About the National Archives

Welcome Remarks for “The Hello Girls: America’s First Women Soldiers”

McGowan Theater, National Archives Building
April 25, 2017


Good afternoon. I’m David Ferriero, Archivist of the United States, and I’m delighted to welcome you to the William G. McGowan Theater at the National Archives for our program on Elizabeth Cobb’s book, The Hello Girls: America’s First Women Soldiers.

Whether you are here in the McGowan Theater or watching on YouTube, thank you for joining us.

Before we get started, I’d like to let you know about two programs coming up next week in this theater.

On Tuesday, May 2, at noon, author Adrian Miller will be here to tell us about his new book, The President’s Kitchen Cabinet: The Story of the African Americans Who Have Fed Our First Families. He chronicles the stories of the African Americans who worked in the Presidential food service as chefs, personal cooks, butlers, stewards, and servers for every First Family since George and Martha Washington. 

The next day, Wednesday, May 3, at noon, is the national book launch for JFK: A Vision for America. JFK’s nephew Stephen Kennedy Smith and historian Douglas Brinkley  bring together Kennedy’s greatest speeches along with essays by America’s leading historians, political thinkers, writers, and artists. 

To learn more about these and all of our public programs and exhibits, consult our monthly Calendar of Events in print or online at Archives.gov. There are copies in the lobby—along with a sign-up sheet so you can receive it by regular mail or email. You’ll also find brochures about other National Archives programs and activities.

Another way to get more involved with the National Archives is to become a member of the National Archives Foundation. The Foundation supports the work of the agency, especially its education and outreach programs. Pick up your application for membership in the lobby or become a member online at archivesfoundation.org.

After the United States entered World War I, women as well as men eagerly volunteered to serve their country. Although women were prohibited from joining the regular Army or Navy, they found ways to contribute, often by taking up jobs once performed by men now going overseas.

One group of women, however, possessed a skill much needed by the Army. Fighting a war required a reliable communications network, but more than two and a half years of war had devastated the French telephone system. General John J. Pershing, Commander-in-Chief of the American Expeditionary Forces, called upon the expertise of women telephone operators.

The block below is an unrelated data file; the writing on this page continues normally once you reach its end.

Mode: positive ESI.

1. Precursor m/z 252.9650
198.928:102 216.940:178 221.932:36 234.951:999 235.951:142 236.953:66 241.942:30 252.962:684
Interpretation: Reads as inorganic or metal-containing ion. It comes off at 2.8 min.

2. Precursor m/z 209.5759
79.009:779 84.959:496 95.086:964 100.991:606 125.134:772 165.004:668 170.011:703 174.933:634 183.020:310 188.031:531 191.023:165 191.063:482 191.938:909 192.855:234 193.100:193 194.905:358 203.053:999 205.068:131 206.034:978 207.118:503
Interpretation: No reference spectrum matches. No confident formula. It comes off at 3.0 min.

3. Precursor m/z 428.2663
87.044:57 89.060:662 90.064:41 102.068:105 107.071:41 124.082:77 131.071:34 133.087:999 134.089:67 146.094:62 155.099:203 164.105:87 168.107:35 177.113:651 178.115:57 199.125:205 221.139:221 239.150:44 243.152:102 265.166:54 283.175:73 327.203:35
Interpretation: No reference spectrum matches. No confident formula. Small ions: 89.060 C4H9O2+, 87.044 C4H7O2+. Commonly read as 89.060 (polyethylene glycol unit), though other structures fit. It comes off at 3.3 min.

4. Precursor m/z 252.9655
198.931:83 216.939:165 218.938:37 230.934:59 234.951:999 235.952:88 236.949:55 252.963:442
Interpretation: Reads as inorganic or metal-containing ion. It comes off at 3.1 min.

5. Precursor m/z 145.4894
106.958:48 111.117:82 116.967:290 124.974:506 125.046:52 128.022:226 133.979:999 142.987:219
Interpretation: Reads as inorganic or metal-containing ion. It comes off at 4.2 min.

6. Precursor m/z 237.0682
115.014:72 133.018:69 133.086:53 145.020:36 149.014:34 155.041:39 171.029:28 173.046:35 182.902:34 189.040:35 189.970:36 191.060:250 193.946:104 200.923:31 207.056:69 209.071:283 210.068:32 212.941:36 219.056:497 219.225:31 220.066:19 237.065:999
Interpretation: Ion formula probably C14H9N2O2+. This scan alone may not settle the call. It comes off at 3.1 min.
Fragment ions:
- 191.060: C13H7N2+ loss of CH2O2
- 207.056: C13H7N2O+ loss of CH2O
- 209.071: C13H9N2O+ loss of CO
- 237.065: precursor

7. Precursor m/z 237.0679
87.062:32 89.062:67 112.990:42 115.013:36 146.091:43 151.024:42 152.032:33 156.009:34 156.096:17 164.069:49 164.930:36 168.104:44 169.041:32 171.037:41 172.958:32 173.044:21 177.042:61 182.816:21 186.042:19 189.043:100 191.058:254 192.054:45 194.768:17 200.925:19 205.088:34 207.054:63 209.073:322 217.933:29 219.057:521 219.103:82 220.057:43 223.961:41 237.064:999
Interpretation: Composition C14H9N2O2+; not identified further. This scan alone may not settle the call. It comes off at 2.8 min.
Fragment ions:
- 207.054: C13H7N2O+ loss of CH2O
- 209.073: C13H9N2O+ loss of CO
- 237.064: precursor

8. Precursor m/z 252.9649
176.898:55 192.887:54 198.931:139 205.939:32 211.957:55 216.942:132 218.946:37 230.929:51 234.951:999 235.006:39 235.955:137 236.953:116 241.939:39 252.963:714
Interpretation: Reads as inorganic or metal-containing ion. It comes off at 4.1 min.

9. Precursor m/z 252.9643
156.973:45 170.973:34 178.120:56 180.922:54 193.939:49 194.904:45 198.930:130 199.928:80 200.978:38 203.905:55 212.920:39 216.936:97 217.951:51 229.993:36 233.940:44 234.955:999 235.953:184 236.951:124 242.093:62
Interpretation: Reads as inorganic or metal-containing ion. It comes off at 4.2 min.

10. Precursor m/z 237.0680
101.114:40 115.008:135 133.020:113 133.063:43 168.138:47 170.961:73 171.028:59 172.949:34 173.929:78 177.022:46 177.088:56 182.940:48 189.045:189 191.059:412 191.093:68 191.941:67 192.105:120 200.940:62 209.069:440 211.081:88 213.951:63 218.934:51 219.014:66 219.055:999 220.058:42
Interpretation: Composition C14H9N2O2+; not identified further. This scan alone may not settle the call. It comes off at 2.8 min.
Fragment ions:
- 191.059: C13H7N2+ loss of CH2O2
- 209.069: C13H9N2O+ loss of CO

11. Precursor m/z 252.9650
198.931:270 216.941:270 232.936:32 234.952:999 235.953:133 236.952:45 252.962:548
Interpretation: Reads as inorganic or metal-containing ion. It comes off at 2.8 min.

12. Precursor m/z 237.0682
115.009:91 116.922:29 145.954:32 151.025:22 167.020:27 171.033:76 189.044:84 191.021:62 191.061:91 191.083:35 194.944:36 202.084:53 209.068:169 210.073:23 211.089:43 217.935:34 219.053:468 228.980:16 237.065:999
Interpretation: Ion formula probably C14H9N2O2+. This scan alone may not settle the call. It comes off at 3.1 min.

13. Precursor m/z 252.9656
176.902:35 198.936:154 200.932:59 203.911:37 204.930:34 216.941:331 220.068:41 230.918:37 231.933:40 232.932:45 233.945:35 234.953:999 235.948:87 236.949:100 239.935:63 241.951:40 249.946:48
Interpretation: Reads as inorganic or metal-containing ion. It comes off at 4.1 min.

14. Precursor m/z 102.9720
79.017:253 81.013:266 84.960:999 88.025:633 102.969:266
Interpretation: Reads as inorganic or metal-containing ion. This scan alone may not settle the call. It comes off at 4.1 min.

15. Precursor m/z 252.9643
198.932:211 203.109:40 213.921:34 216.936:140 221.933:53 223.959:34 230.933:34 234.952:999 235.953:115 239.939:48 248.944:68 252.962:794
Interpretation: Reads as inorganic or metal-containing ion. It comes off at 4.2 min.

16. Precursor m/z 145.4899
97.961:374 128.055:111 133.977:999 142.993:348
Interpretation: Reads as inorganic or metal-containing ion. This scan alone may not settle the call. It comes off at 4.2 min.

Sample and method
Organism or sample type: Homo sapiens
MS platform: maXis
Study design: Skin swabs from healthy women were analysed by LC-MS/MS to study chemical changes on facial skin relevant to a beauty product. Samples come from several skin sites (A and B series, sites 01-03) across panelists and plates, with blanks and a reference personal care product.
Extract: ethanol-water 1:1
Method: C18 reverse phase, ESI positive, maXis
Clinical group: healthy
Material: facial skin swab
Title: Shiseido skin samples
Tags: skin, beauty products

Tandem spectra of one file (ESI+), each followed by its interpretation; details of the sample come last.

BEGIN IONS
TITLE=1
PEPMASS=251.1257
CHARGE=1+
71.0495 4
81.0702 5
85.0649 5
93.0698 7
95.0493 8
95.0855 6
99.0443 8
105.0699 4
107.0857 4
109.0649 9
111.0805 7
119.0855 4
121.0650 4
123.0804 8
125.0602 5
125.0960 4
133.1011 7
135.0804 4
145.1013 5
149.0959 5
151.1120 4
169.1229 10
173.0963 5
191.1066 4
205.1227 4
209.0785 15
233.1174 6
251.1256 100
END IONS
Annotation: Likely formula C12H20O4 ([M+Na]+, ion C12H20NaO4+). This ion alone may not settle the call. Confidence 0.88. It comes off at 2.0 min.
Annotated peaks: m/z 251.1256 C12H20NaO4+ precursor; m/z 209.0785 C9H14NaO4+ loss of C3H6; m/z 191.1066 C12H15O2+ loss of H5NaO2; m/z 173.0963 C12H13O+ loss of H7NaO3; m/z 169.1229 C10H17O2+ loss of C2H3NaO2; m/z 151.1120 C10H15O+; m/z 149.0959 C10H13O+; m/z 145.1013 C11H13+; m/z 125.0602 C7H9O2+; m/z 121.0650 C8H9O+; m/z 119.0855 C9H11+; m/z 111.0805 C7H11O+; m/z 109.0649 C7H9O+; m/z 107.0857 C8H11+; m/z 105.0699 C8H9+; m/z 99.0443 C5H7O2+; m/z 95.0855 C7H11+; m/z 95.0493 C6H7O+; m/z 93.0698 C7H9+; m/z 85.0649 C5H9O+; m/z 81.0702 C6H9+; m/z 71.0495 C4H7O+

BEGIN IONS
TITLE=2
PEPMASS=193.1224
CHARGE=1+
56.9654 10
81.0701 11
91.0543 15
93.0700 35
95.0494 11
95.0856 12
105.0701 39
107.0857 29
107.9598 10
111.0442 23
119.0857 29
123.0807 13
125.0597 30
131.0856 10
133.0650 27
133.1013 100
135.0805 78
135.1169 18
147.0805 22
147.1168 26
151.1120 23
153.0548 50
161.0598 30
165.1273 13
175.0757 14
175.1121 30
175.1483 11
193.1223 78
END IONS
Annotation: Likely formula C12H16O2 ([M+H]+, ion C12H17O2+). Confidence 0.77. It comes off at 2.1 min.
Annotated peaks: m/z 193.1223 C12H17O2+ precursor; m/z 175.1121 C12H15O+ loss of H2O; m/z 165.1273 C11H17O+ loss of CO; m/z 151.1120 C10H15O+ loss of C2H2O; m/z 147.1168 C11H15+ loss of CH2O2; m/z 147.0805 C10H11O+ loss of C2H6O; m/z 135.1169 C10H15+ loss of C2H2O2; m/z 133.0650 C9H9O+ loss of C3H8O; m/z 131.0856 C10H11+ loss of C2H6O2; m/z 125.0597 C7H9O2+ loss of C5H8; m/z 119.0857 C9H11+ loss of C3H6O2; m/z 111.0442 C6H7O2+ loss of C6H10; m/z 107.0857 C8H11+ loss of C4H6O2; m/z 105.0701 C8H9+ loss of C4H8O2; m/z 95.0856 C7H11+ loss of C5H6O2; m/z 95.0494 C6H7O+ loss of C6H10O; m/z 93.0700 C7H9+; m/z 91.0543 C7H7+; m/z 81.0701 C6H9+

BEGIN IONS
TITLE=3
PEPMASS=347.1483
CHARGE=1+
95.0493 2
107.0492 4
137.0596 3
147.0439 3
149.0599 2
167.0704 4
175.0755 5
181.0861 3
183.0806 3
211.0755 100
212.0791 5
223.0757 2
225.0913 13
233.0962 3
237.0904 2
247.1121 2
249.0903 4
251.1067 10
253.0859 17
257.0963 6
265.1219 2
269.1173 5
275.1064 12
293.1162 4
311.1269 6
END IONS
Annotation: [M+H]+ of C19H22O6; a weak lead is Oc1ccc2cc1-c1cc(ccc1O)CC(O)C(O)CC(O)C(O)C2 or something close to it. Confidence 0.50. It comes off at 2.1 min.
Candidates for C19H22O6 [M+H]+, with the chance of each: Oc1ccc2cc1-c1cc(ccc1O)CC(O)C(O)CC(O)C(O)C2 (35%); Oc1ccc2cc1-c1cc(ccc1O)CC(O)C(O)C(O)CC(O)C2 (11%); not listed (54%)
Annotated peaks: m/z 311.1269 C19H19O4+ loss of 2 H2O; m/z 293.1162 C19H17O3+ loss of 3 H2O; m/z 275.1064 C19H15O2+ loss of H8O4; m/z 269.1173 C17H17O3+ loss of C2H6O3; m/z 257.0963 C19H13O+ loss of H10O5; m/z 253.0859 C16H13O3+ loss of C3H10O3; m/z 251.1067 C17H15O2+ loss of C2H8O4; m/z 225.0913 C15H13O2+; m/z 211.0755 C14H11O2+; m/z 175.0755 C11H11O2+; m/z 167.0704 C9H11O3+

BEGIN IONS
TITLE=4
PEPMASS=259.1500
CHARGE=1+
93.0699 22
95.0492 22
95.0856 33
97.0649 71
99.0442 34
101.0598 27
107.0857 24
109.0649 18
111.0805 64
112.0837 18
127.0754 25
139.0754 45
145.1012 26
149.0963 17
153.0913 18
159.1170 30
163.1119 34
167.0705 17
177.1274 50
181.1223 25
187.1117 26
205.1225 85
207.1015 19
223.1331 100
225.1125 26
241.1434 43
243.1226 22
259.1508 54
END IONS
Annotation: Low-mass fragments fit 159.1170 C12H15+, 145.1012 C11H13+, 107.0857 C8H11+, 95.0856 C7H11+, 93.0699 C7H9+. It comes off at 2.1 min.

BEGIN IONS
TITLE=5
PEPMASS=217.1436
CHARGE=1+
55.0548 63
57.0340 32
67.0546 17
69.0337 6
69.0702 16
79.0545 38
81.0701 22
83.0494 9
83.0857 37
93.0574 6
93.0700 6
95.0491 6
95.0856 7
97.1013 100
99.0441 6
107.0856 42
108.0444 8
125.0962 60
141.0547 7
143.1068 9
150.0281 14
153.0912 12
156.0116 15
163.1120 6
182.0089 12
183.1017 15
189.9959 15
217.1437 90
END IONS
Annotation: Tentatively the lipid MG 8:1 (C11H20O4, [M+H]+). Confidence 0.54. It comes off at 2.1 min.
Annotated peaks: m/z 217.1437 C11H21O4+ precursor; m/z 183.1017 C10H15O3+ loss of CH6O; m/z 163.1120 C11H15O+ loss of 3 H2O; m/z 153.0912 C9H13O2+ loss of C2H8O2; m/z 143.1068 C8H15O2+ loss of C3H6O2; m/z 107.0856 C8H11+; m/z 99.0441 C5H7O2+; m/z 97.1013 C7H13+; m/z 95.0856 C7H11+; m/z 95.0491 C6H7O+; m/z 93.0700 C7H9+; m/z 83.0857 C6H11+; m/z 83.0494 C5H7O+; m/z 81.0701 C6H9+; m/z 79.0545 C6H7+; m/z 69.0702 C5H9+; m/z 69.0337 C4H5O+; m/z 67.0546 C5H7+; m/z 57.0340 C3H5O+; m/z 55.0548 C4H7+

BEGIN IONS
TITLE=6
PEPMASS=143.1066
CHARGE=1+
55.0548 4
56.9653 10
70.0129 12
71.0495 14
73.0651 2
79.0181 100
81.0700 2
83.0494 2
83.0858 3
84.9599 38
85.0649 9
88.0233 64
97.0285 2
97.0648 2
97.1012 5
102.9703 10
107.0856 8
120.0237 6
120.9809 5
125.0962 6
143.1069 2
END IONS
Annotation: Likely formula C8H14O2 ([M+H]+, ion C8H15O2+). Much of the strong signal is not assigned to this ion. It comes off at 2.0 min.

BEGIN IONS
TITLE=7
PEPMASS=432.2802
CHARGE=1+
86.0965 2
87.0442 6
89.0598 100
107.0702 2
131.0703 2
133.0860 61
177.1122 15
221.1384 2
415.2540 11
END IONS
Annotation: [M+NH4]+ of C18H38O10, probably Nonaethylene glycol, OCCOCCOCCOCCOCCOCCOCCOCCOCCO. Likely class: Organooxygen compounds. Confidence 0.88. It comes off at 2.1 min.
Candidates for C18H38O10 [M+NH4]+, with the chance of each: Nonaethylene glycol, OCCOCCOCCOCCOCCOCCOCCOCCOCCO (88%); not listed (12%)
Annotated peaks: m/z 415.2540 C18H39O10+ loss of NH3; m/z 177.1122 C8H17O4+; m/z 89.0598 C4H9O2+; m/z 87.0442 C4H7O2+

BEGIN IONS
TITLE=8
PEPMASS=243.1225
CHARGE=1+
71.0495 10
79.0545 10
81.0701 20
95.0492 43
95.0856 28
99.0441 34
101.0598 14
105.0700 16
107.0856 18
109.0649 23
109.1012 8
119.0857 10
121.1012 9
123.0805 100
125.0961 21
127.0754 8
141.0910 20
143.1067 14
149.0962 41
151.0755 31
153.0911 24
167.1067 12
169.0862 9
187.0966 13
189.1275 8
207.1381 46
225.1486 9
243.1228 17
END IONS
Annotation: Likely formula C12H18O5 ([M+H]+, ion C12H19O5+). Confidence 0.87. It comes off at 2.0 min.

More than seventeen hundred women applied, and just over 200 served in Europe with the Army. Their service is documented in their official personnel files, now in the National Archives at St. Louis collection of archival civilian personnel records.

Yes —that’s “civilian” personnel records. After the war, these women—because they were women—were not deemed eligible for military benefits, despite their Army service. It took until the 1970s for the “Hello Girls” to finally receive the benefits due them as the first female Army veterans.

In both our military and civilian personnel records centers, we preserve the records of the millions of men and women who have served our country.

Throughout this centennial observance, the National Archives is showcasing its unparalleled World War I holdings and the stories contained in them—including those of Pershing’s “Hello Girls.”

To tell find out more about the Hello Girls and their place in World War I history, we turn to Elizabeth Cobbs. Dr. Cobbs is a historian, novelist, and documentary filmmaker. She holds the Melbern Glasscock Chair in American History at Texas A&M University and is a Research Fellow at Stanford’s Hoover Institution. In addition to The Hello Girls, she is the author of The Hamilton Affair: A Novel, and American Umpire, which became the basis for her first film and debuted last year on American public television.

Her works have won the Allan Nevins Prize, the Bernath Book Prize, and the San Diego Book Award. She has written for the New York Times, Jerusalem Post, Los Angeles Times, National Public Radio, and Reuters. She has also served on the Historical Advisory Committee of the U.S. State Department and the jury for the Pulitzer Prize in History.

Ladies and gentlemen, please welcome Elizabeth Cobb.